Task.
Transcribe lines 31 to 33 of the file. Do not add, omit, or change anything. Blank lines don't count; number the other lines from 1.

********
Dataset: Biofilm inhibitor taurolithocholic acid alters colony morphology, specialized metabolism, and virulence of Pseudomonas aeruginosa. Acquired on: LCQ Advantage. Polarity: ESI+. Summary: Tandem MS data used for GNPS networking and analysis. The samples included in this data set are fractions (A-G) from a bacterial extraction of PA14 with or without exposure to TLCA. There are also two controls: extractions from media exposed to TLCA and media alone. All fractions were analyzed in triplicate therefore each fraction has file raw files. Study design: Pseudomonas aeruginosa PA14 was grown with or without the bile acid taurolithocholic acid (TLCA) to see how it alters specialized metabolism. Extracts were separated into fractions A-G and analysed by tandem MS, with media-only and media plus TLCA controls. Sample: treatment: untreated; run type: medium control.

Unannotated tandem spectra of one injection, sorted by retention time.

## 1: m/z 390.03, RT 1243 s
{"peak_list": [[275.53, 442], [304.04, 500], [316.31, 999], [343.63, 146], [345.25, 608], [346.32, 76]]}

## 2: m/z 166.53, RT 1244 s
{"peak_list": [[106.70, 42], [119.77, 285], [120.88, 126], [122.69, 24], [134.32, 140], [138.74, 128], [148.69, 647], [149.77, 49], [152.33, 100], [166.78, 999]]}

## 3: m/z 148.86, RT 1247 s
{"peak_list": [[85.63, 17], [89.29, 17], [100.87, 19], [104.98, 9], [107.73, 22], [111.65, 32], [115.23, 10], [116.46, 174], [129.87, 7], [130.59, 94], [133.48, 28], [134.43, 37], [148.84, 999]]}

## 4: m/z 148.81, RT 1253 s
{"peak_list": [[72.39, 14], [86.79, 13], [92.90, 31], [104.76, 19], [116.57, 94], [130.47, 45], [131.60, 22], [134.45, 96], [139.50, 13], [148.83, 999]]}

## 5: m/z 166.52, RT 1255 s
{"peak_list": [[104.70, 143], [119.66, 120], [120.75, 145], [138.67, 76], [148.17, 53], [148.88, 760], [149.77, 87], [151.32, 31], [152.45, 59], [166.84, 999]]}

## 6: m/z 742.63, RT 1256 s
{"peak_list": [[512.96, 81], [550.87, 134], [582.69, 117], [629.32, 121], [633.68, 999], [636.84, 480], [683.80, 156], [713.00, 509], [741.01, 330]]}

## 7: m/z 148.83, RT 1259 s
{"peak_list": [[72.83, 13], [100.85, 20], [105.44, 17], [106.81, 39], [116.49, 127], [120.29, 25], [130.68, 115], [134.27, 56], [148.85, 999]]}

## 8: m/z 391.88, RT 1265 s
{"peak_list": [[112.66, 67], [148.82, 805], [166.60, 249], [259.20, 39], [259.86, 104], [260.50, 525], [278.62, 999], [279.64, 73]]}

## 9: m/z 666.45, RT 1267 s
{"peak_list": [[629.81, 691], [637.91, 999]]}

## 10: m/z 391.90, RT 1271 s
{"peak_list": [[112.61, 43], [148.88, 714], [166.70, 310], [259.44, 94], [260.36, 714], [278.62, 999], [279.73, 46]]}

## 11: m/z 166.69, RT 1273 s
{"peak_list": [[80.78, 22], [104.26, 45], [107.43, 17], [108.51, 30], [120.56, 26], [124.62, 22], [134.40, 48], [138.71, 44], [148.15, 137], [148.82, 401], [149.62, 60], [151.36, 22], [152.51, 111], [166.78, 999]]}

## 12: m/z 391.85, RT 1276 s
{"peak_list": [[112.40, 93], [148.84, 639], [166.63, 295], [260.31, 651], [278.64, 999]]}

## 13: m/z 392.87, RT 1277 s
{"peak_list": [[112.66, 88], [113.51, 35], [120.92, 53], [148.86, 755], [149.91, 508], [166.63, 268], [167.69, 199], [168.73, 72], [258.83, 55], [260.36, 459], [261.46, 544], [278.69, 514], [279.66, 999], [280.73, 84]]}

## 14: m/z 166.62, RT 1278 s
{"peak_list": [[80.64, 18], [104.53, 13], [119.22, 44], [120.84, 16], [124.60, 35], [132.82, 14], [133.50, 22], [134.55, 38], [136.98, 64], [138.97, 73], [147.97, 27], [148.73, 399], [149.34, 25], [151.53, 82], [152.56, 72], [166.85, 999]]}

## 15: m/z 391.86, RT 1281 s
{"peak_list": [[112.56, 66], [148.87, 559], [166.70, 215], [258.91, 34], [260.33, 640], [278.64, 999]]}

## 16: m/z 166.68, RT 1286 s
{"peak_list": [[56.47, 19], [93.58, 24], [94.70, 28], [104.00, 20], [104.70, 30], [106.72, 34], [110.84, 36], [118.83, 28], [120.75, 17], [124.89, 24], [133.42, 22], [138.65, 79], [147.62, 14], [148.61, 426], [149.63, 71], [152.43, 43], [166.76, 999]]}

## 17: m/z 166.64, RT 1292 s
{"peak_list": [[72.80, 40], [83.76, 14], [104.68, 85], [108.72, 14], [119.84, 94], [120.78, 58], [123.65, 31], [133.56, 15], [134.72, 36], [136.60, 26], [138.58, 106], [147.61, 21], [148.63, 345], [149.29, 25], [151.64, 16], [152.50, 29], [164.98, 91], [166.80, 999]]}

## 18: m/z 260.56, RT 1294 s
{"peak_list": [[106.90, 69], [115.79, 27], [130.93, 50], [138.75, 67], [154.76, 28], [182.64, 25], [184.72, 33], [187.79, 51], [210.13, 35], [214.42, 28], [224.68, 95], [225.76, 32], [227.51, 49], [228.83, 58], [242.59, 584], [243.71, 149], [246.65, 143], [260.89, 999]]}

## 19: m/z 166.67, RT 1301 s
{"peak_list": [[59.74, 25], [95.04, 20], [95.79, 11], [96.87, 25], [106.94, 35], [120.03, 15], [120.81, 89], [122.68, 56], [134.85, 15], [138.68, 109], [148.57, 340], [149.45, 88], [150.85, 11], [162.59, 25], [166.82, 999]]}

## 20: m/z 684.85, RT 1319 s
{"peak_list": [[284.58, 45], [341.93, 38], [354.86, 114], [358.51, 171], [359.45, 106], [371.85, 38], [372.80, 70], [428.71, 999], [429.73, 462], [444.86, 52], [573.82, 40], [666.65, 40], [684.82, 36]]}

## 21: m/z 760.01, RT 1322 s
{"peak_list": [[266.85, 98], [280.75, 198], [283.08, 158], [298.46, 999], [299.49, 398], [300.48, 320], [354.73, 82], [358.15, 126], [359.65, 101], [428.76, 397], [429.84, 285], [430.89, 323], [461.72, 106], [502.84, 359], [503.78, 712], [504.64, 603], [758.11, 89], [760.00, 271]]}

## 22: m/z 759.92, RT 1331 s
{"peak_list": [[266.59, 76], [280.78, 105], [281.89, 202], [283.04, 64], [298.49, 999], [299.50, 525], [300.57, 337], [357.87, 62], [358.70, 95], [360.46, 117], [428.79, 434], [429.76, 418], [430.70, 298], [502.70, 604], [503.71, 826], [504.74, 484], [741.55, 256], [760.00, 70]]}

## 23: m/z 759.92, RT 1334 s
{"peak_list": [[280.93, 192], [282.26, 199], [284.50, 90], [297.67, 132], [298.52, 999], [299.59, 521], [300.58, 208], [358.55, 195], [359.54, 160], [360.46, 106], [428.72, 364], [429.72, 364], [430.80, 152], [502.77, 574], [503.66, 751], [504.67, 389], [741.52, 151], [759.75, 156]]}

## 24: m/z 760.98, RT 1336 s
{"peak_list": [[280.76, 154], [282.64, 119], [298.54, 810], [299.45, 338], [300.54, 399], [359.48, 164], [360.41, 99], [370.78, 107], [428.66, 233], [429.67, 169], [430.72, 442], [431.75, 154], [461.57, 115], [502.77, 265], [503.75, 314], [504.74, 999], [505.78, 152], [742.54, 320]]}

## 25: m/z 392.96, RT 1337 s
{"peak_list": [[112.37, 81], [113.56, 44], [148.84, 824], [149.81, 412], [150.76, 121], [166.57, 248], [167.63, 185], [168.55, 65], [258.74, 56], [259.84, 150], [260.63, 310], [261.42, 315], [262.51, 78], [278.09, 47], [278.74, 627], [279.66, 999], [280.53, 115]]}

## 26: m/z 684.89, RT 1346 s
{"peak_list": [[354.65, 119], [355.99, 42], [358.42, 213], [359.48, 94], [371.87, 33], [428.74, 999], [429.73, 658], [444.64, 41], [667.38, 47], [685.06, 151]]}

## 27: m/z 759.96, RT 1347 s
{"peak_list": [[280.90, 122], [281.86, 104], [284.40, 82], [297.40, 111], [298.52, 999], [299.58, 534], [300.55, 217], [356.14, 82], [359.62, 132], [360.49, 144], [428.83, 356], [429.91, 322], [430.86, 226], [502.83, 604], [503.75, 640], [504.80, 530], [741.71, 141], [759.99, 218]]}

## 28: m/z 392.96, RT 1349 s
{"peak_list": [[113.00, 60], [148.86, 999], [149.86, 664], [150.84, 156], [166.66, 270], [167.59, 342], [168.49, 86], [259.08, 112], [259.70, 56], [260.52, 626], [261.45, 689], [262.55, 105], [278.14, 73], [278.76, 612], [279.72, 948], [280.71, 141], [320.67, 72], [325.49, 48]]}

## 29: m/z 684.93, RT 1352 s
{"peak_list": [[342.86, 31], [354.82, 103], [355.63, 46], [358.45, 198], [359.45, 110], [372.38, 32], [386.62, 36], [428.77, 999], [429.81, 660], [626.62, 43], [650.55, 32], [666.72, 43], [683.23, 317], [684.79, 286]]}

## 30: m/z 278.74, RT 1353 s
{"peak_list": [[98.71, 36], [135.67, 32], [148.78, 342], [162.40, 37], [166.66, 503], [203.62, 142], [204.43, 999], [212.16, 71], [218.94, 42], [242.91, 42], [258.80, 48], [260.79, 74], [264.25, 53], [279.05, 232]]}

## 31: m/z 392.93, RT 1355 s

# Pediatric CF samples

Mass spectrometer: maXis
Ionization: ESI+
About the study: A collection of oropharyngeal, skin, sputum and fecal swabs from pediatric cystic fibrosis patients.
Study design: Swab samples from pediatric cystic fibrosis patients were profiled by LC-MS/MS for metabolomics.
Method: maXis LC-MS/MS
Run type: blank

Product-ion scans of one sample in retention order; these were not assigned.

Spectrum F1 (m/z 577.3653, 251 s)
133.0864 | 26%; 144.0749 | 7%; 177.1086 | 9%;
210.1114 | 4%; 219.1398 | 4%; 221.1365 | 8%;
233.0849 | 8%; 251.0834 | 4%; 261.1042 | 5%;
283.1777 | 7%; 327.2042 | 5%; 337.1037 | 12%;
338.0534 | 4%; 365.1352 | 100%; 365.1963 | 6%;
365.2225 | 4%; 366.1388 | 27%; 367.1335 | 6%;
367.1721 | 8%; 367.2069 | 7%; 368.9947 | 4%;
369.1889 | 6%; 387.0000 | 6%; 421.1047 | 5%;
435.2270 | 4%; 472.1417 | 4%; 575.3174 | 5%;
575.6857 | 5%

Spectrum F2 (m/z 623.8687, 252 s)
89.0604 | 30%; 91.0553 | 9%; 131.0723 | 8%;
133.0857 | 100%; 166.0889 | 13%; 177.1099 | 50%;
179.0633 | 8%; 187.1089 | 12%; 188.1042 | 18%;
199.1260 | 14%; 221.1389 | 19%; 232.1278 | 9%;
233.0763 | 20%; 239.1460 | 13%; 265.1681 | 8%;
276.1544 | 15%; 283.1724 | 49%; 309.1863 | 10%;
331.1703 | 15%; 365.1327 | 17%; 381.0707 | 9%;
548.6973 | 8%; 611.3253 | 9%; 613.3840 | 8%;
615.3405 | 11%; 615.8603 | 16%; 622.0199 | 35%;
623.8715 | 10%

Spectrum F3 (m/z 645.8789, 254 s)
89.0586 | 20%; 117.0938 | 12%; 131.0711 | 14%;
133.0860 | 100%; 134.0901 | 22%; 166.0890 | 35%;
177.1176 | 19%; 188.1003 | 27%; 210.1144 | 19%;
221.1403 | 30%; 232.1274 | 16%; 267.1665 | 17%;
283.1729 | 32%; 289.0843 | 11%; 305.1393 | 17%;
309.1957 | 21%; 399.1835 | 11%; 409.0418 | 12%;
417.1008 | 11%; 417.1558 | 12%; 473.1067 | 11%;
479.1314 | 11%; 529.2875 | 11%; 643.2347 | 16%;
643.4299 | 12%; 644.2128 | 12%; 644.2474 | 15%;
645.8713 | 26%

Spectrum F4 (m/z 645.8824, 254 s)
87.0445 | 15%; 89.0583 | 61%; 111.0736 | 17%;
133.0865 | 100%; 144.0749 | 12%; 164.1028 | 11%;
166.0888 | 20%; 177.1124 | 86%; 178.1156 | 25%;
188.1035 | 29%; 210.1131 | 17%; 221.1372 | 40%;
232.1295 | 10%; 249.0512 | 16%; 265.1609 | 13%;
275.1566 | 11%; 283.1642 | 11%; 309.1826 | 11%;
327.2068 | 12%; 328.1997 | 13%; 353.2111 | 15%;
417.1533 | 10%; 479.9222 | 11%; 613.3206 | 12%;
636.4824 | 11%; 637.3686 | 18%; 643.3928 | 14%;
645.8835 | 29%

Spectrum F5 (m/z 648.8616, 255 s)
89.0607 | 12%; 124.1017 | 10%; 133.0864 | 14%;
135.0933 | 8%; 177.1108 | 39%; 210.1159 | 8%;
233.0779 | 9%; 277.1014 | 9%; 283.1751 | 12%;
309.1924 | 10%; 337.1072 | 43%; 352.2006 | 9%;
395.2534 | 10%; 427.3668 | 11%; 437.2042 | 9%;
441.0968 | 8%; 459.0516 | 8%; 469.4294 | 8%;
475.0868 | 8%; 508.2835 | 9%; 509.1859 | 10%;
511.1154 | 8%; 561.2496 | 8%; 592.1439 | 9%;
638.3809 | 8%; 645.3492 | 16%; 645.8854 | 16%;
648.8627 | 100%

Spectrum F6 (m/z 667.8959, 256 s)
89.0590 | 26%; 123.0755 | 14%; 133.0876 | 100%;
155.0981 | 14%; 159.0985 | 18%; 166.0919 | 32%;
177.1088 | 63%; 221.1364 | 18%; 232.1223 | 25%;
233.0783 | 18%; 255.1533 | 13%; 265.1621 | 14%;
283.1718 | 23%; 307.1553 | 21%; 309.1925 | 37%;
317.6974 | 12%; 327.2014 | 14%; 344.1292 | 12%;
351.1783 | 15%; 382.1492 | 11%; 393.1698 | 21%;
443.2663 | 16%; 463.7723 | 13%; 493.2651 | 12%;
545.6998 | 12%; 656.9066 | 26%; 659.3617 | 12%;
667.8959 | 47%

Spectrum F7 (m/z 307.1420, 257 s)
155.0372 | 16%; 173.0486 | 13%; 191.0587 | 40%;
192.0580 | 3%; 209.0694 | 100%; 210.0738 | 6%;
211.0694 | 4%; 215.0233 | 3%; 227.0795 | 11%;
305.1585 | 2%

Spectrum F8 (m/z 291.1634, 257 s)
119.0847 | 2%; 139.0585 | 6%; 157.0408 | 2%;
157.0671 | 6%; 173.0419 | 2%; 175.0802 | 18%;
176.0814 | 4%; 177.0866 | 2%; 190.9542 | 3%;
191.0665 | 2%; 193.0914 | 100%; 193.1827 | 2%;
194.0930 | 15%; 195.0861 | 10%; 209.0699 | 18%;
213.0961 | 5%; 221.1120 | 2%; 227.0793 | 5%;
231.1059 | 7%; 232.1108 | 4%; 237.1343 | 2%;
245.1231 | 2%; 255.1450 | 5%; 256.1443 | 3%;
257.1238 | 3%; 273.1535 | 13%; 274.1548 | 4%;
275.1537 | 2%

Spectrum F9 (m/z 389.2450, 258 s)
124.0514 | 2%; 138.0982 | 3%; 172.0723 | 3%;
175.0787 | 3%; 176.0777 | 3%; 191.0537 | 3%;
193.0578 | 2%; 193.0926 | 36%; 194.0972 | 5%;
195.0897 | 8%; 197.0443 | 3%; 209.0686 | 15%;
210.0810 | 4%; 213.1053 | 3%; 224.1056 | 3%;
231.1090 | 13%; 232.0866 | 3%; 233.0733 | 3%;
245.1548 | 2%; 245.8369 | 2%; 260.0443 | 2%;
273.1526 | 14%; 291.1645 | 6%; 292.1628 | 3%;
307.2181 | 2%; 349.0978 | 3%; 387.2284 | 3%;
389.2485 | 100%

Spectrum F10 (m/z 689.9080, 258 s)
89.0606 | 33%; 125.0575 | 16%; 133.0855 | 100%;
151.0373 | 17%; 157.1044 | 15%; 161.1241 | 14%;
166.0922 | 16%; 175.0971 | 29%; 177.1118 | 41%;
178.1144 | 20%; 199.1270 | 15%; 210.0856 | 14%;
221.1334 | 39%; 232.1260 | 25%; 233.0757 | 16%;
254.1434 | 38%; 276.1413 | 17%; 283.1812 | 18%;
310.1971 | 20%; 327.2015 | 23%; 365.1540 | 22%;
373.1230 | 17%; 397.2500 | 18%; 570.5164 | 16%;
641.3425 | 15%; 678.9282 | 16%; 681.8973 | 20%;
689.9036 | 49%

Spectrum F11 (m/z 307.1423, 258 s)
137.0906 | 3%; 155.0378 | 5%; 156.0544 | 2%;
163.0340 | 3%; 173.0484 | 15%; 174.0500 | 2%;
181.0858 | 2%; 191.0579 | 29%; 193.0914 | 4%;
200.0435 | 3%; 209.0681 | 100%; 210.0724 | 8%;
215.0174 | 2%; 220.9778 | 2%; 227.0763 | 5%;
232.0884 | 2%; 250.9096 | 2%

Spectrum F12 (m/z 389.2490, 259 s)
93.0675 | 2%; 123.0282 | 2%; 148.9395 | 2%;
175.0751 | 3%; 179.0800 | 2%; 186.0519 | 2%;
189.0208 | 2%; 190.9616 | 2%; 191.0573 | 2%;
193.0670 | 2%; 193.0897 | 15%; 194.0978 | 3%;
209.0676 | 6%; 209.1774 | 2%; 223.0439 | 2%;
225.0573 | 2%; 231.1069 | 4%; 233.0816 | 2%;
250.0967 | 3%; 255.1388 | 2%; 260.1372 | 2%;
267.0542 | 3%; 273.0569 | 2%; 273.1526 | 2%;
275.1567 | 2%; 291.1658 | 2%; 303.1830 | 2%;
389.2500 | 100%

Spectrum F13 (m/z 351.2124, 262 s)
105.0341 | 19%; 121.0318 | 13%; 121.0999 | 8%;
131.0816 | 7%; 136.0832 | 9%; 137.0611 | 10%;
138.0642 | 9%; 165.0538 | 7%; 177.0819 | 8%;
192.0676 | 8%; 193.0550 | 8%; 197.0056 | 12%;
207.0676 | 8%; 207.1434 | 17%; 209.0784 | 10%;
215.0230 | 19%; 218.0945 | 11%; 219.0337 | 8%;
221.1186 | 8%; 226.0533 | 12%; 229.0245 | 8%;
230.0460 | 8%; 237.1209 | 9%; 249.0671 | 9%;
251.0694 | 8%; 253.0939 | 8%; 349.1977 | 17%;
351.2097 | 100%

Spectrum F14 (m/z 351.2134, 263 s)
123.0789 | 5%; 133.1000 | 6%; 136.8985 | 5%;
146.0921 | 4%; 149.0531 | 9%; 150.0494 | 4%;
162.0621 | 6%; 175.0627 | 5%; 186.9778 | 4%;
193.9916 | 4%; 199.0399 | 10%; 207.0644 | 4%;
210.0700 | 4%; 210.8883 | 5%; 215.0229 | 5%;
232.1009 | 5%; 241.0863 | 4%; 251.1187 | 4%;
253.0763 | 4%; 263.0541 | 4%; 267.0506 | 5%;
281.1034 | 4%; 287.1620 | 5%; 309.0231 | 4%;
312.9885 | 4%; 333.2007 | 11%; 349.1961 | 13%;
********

## 15: m/z 391.86, RT 1281 s
{"peak_list": [[112.56, 66], [148.87, 559], [166.70, 215], [258.91, 34], [260.33, 640], [278.64, 999]]}

## 16: m/z 166.68, RT 1286 s